“It’s just a cost of doing business,” Halunen said. Businesses will say they are eliminating positions, but someone is still doing the work, he noted.
On his website, Halunen says, “We take the role of David against Goliath. I cherish that role.”
And Halunen would like a little help from Congress. He writes on his website that in 2009, “the United States Supreme Court decided in Gross v. FBL Financial Services, that in order for an employee to prove that an employer violated the Age Discrimination in Employment Act, an employee needed to show that he or she was terminated because of age.”
“Before Gross, age discrimination was treated just like discrimination based on other employee protected classes, such as race, color, sex, national origin, religion or disability, which require an employee to prove that discrimination only played a role in the employer’s decision. The Protecting Older Workers Against Discrimination Act would reverse the Gross decision and return older workers to the same playing field as other protected classes.”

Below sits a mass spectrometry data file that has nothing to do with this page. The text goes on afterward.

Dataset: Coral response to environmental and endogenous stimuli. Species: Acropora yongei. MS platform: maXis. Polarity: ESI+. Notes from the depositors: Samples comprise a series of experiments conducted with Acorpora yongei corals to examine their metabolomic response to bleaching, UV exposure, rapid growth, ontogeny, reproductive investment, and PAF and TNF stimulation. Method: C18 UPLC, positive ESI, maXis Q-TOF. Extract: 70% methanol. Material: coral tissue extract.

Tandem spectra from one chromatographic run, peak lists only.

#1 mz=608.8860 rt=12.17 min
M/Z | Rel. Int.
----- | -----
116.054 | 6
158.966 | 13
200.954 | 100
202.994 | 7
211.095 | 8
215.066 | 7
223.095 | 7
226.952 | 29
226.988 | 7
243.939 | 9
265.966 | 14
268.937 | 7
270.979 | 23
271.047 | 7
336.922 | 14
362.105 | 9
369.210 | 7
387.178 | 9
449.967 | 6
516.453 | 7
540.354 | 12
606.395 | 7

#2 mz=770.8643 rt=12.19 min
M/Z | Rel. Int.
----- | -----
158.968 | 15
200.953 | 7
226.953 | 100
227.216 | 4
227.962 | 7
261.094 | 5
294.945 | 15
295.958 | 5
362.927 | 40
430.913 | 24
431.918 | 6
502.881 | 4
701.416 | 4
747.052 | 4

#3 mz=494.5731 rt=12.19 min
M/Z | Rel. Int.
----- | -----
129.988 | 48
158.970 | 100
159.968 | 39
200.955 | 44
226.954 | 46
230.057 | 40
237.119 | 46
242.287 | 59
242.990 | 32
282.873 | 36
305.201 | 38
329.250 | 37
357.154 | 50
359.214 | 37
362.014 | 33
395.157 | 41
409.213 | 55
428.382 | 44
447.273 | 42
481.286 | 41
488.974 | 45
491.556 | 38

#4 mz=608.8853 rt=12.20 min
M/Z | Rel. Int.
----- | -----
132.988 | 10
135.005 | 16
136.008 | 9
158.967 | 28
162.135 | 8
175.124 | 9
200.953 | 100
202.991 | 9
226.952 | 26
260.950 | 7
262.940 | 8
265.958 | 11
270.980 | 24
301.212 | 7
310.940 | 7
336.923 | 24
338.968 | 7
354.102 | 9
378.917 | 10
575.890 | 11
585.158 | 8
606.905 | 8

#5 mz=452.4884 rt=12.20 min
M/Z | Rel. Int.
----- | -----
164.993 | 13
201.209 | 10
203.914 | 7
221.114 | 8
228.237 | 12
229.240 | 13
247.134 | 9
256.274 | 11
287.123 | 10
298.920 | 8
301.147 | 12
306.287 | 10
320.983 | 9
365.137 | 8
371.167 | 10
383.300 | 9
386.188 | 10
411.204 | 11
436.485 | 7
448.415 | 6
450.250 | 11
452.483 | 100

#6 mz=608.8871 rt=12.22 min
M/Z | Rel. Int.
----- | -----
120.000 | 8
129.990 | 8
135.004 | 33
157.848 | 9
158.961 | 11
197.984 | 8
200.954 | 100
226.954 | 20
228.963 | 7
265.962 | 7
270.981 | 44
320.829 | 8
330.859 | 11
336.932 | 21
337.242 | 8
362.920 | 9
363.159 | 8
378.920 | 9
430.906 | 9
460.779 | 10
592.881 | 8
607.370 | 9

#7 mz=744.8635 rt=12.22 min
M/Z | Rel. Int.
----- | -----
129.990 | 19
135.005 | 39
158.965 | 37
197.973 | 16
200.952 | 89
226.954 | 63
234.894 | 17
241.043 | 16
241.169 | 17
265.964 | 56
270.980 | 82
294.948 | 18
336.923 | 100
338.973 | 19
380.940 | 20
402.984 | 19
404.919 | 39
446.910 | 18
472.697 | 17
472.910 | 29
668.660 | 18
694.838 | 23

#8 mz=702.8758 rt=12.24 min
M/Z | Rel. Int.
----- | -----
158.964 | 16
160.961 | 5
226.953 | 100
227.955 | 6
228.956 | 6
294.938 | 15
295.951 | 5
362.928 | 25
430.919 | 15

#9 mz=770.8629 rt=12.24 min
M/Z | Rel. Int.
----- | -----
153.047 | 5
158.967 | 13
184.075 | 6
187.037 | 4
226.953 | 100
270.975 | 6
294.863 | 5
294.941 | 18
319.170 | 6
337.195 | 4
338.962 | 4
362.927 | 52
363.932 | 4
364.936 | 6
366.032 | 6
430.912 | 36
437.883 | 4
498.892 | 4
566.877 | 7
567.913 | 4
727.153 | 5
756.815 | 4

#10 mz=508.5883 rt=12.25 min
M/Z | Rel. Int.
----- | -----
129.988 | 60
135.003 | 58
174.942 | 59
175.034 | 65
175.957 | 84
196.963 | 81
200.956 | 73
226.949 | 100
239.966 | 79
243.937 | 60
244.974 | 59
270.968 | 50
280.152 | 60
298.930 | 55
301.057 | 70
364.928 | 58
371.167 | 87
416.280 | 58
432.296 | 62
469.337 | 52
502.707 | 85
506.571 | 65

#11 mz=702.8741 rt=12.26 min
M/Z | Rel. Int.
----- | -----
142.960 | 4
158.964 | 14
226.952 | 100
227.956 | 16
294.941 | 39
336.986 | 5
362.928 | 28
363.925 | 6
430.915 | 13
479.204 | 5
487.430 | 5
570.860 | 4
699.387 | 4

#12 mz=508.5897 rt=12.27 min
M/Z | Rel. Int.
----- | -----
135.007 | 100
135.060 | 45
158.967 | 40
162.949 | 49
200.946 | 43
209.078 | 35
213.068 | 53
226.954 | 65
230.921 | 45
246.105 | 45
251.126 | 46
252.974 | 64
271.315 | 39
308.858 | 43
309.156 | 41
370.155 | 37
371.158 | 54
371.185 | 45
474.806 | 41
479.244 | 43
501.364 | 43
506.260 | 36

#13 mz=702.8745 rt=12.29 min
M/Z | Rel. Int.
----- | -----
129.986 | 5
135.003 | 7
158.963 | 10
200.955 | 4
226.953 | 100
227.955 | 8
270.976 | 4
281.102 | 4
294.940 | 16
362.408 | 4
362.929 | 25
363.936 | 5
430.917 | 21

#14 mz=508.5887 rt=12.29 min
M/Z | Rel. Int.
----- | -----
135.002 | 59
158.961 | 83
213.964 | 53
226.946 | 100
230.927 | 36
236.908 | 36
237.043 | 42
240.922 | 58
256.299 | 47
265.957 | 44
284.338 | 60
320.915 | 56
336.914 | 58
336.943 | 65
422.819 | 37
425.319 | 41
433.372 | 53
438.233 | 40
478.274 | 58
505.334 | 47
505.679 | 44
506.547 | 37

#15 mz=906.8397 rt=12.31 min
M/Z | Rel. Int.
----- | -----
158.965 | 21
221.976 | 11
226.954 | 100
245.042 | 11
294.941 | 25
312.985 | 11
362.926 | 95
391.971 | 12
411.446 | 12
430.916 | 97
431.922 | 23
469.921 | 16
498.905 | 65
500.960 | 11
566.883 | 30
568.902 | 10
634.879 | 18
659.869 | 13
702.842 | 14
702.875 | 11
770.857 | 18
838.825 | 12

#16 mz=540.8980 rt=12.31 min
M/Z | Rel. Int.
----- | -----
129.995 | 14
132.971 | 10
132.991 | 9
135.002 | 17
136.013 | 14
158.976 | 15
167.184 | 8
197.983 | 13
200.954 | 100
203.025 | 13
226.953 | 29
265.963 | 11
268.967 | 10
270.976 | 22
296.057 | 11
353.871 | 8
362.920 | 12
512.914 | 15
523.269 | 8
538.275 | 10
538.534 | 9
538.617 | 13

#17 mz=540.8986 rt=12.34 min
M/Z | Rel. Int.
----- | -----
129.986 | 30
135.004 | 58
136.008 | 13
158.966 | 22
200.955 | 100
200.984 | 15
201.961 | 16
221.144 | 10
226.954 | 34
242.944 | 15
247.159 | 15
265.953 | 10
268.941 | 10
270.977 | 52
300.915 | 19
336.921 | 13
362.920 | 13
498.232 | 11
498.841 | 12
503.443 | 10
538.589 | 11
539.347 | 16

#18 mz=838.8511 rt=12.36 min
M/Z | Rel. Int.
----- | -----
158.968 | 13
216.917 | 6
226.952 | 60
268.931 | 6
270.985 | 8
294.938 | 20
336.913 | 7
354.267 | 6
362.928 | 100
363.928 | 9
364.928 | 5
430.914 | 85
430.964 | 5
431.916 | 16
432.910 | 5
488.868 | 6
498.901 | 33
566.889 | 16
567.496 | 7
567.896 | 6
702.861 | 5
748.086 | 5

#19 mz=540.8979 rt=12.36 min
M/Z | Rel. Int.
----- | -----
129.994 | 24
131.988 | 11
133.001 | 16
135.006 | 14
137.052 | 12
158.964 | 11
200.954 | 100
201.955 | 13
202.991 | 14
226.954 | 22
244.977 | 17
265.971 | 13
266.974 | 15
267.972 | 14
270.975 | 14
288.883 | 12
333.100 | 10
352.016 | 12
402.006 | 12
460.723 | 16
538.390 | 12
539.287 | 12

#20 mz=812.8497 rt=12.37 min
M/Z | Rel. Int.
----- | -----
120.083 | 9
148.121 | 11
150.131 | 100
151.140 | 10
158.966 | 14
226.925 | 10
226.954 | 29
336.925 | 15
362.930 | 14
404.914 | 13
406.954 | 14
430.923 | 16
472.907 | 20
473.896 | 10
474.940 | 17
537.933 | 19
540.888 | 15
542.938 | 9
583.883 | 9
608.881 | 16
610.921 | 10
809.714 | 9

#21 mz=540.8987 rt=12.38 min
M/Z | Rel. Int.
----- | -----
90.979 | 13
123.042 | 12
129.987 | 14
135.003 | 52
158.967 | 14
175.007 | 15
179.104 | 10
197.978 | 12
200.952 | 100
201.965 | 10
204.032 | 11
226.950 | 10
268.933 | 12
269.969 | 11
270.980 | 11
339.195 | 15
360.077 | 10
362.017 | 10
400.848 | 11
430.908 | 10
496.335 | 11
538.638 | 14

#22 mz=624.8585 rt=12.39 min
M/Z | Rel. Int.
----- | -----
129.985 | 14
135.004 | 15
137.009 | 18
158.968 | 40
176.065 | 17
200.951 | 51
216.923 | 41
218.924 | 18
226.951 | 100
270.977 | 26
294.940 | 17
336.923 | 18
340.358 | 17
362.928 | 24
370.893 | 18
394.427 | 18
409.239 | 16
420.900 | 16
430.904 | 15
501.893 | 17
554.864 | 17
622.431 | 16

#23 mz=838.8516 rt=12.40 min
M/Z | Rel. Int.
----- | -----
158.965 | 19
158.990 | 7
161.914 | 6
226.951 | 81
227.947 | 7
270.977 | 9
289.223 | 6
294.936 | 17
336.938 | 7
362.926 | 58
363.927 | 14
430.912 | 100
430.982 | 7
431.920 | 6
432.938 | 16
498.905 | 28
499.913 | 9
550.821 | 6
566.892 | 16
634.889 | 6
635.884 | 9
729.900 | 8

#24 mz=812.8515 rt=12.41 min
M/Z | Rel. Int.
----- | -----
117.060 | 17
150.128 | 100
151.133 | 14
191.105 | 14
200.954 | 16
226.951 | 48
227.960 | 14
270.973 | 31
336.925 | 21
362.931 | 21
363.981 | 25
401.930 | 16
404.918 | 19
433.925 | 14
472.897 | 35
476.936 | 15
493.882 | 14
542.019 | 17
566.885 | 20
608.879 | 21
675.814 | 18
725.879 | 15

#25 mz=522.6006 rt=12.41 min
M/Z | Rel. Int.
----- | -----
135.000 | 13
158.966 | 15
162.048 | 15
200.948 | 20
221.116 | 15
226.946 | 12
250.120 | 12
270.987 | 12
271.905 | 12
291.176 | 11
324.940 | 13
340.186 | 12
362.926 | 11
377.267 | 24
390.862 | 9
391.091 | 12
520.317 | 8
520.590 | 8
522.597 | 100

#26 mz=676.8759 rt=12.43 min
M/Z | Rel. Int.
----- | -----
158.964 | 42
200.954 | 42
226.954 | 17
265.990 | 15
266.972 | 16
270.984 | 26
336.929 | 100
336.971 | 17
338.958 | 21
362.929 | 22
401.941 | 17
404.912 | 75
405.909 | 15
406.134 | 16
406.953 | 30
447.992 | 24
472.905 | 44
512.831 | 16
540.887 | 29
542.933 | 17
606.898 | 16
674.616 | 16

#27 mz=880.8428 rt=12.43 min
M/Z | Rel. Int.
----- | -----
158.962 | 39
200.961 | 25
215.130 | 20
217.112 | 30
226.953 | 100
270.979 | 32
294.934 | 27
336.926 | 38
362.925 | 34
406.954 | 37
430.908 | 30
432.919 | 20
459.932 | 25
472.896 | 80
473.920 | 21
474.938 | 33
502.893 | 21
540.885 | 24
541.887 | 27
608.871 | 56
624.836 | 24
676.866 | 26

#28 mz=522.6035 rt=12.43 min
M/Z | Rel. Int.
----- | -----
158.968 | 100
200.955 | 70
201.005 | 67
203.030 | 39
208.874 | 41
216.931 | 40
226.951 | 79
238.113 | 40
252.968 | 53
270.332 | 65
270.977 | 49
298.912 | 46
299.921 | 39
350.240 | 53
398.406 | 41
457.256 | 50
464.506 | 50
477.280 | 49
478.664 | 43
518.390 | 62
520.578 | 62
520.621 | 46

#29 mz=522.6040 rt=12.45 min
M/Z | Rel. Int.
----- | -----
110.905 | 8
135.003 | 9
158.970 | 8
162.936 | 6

The bill was passed in the House but didn’t make it out of committee in the Senate. However, it has been reintroduced and is pending.
Halunen is also working on a class action against the NCAA and individual schools regarding compensation for student athletes. Last year, in NCAA v. Alston, the Supreme Court upheld the 9th Circuit’s holding that restrictions on non-cash compensation for academic purposes, such as computers, violated antitrust law. Additionally, the general counsel for the NLRB has said that college athletes should be treated as employees.
Halunen is also pursuing claims under the False Claims Act for fraud in connection with the Paycheck Protection Program which administered loans to continue paychecks in some businesses.
Another fraud claim stemming from the virus protections is pending in federal court in Baltimore. In that case, it is alleged that drug company Hoffmann-La Roche bilked U.S. federal and state governments out of $1.5 billion by selling Tamiflu to them. The company claimed that Tamiflu was effective in containing potential pandemics and published misleading articles to support its claims. The FCA provides for treble damages, so the case is really over $4.5 million, Halunen said.
But one thing he’s not doing is representing employees who don’t want to be vaccinated. There may be good cases based on COVID-19 conditions, but those are not, he said.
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